Fire Island is known for many things — oceanfront circuit parties that draw thousands of muscle-bound boys, kitschy drag queens of varying degrees of talent and good taste, and sexual liaisons on the stretch of seashore between Cherry Grove and the Fire Island Pines dubbed the Meat Rack.
This 34-mile-long barrier island that parallels the South Shore of Long Island, roughly 60 miles east of Manhattan, has something for everyone. Raucous nights on the town? Check. Quiet days where you hardly see a soul? Check.
Approximately 500 people live year-round on Fire Island, but the population can swell to as many as 30,000 people on one of the summer's busiest weekends, such as Independence Day or Labor Day.
Recovered from the November 2011 fire, The Pines had a busy summer season this past year, with new facilities at the Hotel/ Botel, the Blue Whale, Pavilion, Low Tea, High Tea, the Canteen and the Sip n' Twirl/ Bistro complex. The resort had been sold to partners including the owner of the Out NYC Hotel, who want Fire Island to rival international gay beach destinations such as Provincetown, Mykonos and Ibiza.
In Cheery Grove the Grove Hotel was destroyed by another fire, in March 2015, and won't be opening yet for 2016, but the Ice Palace nightclub had only minor damage and the pool was open with daily and seasonal passes. For updates about their special events see their website. Cherry's and the Belvedere were not damaged.
See our listings tab for a map with these and more area businesses.
For most visitors, getting to Fire Island requires taking a train, then a van, then a ferry. The Long Island Railroad provides train service to from Penn Station in Manhattan or Flatbush Avenue in Brooklyn to Sayville for $18.25 to $24 (onboard during peak hours) or $13.25 to $19 between 10am and 4pm off peak. Colonial Transportation offers transport to the ferry at $5 for the bus or $6 per person for a taxi, meeting all incoming trains and ferries. The Sayville Ferry Service takes passengers from the mainland to the Grove or the Pines for $16 roundtrip, summer rates. The ride across Great South Bay takes between 15 and 20 minutes.
You’ll have to use your own two feet, because there are no cars on the island. Folks get their luggage or groceries home with little red wagons.
Fire Island Pines. A hangout for A-list gays, the Pines has massive houses hidden behind tall fences.
Cherry Grove. More laid-back than the Pines, Cherry Grove has a easy-going mix of lesbians and gay men.
What to do
The centuries-old Sunken Forest, roughly half a mile west of Cherry Grove, is among the best places within the Fire Island National Seashore to see brilliant foliage. The wooded area appears as though it is below sea level because of an optical illusion created by the dunes. The Sunken Forest contains a number of trails on which visitors can explore Fire Island's unique flora and fauna. Deer, fox, turtles and an abundance of birds are among the animals that can be spotted within this protected area.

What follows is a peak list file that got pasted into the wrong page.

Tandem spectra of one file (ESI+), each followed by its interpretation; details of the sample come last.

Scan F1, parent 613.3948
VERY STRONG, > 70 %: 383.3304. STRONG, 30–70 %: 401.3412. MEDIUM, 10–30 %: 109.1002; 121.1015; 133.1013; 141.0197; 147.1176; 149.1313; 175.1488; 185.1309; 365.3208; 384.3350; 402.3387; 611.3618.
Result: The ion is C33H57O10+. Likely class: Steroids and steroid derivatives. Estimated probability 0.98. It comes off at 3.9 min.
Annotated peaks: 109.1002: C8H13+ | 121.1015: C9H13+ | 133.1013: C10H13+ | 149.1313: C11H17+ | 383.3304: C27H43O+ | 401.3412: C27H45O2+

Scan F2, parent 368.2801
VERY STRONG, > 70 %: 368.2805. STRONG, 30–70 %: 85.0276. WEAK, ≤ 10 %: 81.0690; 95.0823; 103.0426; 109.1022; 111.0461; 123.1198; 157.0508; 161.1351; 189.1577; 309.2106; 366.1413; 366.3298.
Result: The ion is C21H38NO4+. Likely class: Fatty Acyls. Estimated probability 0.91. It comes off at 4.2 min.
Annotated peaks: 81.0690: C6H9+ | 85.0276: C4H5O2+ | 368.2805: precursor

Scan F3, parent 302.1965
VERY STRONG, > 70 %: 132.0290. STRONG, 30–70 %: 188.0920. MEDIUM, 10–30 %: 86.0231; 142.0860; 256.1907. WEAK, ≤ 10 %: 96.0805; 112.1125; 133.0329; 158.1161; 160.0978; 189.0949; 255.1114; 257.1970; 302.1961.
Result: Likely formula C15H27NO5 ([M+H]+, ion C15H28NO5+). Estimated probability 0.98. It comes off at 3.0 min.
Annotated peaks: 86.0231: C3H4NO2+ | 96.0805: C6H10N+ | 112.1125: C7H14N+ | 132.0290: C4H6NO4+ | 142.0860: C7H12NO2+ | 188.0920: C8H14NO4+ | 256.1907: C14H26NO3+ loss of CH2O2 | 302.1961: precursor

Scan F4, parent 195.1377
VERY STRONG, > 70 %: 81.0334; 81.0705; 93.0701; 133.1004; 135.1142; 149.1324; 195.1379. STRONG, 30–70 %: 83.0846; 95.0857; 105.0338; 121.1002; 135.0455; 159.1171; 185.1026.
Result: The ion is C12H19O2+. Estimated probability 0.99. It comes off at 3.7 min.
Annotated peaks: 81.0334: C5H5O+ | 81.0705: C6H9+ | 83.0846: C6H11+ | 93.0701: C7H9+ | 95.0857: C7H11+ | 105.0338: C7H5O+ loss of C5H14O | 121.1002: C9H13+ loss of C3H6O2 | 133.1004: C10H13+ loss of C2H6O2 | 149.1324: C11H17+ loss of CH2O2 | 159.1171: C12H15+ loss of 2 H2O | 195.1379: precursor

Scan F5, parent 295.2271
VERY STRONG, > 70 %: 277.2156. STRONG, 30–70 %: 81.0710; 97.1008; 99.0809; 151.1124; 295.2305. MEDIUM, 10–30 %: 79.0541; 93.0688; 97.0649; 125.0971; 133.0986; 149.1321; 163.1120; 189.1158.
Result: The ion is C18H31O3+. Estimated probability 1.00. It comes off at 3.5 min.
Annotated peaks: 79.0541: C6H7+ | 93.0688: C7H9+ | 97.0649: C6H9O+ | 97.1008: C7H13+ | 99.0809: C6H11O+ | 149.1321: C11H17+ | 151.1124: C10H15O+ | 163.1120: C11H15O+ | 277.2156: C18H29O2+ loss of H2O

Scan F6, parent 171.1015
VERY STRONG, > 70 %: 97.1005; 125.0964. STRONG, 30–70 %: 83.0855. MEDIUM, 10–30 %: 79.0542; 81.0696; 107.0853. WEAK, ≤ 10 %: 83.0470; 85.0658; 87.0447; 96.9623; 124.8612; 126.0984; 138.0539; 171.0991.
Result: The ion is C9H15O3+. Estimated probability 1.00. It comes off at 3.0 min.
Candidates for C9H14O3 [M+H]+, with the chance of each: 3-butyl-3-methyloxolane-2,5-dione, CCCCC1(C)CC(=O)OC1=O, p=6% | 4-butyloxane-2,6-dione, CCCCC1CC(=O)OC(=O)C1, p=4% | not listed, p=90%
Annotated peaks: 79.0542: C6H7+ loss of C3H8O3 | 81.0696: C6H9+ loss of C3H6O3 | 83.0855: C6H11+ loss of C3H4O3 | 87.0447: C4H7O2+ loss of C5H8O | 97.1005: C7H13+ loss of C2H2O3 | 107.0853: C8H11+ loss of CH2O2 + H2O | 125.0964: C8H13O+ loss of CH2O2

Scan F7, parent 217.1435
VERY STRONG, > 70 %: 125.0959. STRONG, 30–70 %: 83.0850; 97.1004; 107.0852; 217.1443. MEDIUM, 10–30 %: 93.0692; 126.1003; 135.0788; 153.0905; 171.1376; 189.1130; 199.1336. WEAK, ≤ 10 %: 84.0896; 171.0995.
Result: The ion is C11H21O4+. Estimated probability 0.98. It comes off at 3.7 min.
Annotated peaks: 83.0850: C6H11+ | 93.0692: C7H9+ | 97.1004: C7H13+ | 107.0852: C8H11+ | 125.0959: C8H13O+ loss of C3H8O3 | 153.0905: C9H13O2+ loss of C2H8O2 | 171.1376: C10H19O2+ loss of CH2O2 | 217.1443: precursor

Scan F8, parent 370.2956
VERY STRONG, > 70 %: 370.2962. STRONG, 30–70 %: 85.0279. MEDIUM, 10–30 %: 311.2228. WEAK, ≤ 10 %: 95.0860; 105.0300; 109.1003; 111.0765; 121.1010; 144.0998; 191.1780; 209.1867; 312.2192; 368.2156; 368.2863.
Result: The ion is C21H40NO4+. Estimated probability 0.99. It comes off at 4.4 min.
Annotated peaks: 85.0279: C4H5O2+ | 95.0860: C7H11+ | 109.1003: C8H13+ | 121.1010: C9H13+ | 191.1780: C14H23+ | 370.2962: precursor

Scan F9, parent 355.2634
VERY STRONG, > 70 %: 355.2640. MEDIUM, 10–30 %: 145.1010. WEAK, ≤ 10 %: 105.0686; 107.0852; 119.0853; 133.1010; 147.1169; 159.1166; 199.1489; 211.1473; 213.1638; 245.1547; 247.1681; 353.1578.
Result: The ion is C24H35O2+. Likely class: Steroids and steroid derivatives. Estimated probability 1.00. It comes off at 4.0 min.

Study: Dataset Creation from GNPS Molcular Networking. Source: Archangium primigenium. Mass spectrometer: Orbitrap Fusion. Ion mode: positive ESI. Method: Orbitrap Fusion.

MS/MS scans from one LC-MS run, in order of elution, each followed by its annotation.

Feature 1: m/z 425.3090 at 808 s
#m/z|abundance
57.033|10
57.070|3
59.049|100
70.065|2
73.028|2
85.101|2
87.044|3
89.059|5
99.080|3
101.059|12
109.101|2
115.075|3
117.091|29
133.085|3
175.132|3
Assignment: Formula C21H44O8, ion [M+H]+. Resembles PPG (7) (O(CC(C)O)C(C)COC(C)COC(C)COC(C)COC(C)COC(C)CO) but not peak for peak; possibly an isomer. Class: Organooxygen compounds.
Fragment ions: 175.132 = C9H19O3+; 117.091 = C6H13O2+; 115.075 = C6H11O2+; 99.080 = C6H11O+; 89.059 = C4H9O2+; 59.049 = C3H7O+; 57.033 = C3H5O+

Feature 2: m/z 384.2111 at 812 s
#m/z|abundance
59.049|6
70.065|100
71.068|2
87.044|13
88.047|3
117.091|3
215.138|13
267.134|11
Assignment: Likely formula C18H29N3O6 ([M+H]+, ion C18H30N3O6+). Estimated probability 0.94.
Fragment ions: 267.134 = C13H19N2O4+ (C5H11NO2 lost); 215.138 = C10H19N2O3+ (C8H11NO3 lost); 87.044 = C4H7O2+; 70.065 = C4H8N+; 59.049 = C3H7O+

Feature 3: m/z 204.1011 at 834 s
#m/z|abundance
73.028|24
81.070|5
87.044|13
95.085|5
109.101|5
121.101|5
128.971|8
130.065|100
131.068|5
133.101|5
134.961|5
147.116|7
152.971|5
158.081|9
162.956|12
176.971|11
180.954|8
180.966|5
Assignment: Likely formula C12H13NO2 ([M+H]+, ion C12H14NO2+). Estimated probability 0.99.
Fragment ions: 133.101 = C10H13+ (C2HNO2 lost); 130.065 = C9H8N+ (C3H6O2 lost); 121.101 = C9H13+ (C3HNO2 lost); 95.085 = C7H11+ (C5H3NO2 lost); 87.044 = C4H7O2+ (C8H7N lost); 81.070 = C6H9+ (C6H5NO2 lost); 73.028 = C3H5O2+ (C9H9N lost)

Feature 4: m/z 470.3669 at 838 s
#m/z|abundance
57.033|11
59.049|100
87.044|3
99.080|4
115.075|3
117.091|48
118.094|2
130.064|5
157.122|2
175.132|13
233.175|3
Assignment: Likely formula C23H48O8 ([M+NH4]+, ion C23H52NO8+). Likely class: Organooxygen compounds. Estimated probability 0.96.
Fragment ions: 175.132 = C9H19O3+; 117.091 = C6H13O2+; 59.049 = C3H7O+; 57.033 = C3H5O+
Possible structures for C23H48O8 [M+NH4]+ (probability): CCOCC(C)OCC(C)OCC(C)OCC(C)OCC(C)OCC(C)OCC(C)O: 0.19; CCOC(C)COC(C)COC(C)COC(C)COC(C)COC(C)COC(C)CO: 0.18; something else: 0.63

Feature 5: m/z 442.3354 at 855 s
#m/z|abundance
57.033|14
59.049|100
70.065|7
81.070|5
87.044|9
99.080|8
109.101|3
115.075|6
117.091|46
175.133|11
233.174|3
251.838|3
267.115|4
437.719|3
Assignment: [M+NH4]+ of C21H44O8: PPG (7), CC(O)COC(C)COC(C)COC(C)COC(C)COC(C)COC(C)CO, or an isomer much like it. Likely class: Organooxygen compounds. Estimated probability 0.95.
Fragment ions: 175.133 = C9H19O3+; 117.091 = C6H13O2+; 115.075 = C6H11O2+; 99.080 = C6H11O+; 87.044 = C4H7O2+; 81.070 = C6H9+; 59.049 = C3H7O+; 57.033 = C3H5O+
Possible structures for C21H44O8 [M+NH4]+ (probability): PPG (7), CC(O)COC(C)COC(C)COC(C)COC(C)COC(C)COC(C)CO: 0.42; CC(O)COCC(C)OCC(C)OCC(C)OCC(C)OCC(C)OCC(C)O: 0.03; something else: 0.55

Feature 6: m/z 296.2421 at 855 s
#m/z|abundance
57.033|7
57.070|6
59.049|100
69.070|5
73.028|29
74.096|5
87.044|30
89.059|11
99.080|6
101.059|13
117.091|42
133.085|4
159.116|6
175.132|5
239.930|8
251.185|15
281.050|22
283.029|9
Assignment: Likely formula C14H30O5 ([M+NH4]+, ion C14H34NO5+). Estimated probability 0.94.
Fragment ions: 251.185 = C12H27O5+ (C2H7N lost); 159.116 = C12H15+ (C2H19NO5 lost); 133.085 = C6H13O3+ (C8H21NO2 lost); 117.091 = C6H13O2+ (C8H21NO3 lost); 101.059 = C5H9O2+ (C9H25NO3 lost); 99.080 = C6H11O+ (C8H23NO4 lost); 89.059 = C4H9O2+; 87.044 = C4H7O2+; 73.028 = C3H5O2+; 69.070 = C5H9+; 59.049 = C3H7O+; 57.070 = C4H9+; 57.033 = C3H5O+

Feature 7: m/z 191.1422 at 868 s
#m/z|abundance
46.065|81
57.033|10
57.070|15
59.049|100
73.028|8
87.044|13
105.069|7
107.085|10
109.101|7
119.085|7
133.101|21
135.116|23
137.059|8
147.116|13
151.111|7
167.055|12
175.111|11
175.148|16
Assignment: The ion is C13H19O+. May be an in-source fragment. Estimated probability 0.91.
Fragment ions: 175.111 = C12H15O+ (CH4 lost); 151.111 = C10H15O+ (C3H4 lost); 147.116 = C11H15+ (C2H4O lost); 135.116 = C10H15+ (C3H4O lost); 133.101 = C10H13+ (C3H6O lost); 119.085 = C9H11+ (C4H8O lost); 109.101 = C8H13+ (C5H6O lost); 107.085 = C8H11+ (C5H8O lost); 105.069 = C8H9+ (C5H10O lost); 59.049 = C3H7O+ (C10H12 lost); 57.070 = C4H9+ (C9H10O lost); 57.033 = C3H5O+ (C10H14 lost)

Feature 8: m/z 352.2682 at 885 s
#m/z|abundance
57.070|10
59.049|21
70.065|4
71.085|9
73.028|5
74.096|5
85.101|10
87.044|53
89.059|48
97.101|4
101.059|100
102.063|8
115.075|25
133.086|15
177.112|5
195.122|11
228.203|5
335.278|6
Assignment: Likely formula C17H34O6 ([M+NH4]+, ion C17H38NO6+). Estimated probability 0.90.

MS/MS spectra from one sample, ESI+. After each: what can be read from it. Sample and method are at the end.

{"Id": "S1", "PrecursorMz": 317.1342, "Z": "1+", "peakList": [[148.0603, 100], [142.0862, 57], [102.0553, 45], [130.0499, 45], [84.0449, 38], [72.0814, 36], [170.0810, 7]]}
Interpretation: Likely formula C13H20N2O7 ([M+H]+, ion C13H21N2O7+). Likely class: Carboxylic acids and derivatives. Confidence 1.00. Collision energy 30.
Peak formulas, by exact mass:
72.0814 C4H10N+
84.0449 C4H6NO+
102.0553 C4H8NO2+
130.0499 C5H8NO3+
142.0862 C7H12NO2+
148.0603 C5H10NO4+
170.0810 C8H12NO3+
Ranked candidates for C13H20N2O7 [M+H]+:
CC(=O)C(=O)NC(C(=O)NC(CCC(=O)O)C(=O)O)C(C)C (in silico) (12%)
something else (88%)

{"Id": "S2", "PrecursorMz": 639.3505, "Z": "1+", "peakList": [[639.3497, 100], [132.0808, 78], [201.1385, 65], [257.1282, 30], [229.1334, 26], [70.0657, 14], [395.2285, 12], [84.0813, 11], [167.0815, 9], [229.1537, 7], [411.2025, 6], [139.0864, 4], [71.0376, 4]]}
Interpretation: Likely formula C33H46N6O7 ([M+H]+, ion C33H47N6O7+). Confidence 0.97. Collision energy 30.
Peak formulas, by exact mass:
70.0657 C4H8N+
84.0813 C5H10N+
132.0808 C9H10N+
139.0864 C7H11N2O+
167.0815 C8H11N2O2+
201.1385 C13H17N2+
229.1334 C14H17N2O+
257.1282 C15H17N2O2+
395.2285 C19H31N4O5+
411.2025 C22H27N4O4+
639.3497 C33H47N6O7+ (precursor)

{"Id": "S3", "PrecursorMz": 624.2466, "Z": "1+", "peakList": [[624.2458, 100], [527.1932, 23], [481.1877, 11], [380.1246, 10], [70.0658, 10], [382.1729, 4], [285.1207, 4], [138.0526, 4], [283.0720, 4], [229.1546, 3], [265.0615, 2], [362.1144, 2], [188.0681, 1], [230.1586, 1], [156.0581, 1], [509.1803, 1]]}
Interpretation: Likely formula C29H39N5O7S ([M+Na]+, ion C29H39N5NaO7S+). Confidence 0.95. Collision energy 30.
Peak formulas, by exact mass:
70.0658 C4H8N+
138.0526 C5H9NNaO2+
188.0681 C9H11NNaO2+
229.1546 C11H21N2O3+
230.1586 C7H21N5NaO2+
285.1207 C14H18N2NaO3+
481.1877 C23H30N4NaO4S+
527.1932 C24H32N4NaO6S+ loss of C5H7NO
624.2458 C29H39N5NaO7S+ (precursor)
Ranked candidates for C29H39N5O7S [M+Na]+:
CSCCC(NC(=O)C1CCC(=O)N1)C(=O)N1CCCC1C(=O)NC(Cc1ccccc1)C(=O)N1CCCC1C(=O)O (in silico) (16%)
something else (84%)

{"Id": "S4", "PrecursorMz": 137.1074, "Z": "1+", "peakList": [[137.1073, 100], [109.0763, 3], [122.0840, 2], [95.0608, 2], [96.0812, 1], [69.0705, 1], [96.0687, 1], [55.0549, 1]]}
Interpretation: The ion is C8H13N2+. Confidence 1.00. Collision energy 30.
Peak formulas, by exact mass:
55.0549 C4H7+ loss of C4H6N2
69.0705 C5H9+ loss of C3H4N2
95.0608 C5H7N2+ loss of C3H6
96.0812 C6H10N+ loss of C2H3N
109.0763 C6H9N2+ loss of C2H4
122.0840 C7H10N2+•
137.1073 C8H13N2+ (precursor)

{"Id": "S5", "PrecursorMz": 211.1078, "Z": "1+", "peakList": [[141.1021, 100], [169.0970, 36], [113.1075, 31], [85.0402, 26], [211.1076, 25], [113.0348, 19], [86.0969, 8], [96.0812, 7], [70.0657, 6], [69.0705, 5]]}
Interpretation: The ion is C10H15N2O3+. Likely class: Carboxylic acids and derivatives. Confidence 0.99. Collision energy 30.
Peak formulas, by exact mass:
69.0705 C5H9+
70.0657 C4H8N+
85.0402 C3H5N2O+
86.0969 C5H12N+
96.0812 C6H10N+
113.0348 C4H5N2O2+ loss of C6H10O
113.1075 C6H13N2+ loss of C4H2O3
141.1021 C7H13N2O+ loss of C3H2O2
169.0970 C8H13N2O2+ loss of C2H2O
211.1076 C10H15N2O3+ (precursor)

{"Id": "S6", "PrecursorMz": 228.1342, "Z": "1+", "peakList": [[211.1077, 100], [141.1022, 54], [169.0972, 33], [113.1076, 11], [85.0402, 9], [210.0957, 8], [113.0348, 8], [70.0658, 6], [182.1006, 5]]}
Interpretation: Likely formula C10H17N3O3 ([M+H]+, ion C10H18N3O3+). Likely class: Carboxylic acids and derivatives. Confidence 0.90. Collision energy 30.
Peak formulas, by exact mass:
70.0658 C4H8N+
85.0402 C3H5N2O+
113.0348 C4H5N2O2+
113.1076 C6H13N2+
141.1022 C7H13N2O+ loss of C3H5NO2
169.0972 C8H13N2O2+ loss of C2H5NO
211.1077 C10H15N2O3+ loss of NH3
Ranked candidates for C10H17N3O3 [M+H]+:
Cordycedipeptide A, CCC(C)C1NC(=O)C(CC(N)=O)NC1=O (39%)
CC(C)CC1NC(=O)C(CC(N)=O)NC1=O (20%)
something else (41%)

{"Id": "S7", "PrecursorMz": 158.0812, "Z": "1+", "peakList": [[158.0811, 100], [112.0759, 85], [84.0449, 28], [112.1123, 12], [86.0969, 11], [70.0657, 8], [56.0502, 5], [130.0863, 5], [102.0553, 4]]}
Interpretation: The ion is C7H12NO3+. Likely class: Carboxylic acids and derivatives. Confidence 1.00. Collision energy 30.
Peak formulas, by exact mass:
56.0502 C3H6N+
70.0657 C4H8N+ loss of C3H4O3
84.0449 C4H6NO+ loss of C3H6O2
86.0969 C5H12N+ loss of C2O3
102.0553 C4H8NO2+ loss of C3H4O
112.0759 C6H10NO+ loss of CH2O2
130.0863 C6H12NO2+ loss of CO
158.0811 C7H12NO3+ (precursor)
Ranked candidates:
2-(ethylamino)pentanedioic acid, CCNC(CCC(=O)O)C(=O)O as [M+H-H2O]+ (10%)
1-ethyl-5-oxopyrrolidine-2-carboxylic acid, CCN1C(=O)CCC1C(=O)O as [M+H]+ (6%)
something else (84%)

The Arts Project Cherry Grove (180 Bayview Walk, Cherry Grove) has stage performances, concerts, art exhibits and sales of original works in oils, photos, crafts and jewelry - among other things. Free summertime movies have been screened each Tuesday at 7pm.
Media & Resorces
The Long Island Ravens MC is the nearest leather men's organization, with events around Long Island and beyond.
For map locations and website links to the businesses below, and more, see our gay Fire Island listings pages.
Belvedere (Bayview Walk, Cherry Grove; 631-597-6448) guest house/ hotel in in style of Venetian Palace, men-only, with patio, clothing-optional swimming pool, hot tub, gym / workout area, WiFi throughout. Shops, bars, discos and restaurants nearby, plus jogging trail into the Sunken Forest.
Dune Point Guest House (134 Lewis Walk, Cherry Grove; 631-597-6261) secluded rental apartments studios, one and two bedrooms, by the day, week or month.
Grove Hotel (Holly Walk, Cherry Grove; 631-597-6600), was Fire Island's largest hotel at the heart of Cherry Grove, steps from beach, restaurants, shops, dance clubs and bars in same complex as the Ice Palace. Closed summer 2015 and 2016 seasons while reconstruction takes place after the fire.
The Hotel (Harbor Park; 917-336-3609), 'popup' hotel within the 30-room Botel, caters to a twenty-something lower budget crowd, with quad occupancy room bunk beds next to the Pavilion, shared baths, private lockers, and free WiFi.
The Madison (22 Atlantic Walk, Pines; 631-597-6061) guest house just off the beach, with pool and pool deck, roof deck, hot tub, all-room satellite TV and internet, massage therapists by appointment.
Pine Bluff Overlook (362 Ocean Walk, Pines; 631-597-3064) all-season delux apartments, full kitchens, satellite TV/DVD; rooms with private baths, refrigerators, iPod players, WiFi, swimming pool, roof-top Jacuzzi with ocean and bay views.
Bars, Clubs & Restaurants
Bistro & Martini Bar (Harbor Park, Pines), the Pines’ only full-time, sit-down, dinner-only restaurant/ refined cocktail lounge: Continental cuisine, traditional favorites and daily/ seasonal specials.
Blue Whale (Harbor Park, Pines), harborfront dining 6 nights a week, new 2016 dinner menu, piano bar entertainment, weekend brunch, Drag Saturdays; Low Tea dance and cocktails deck.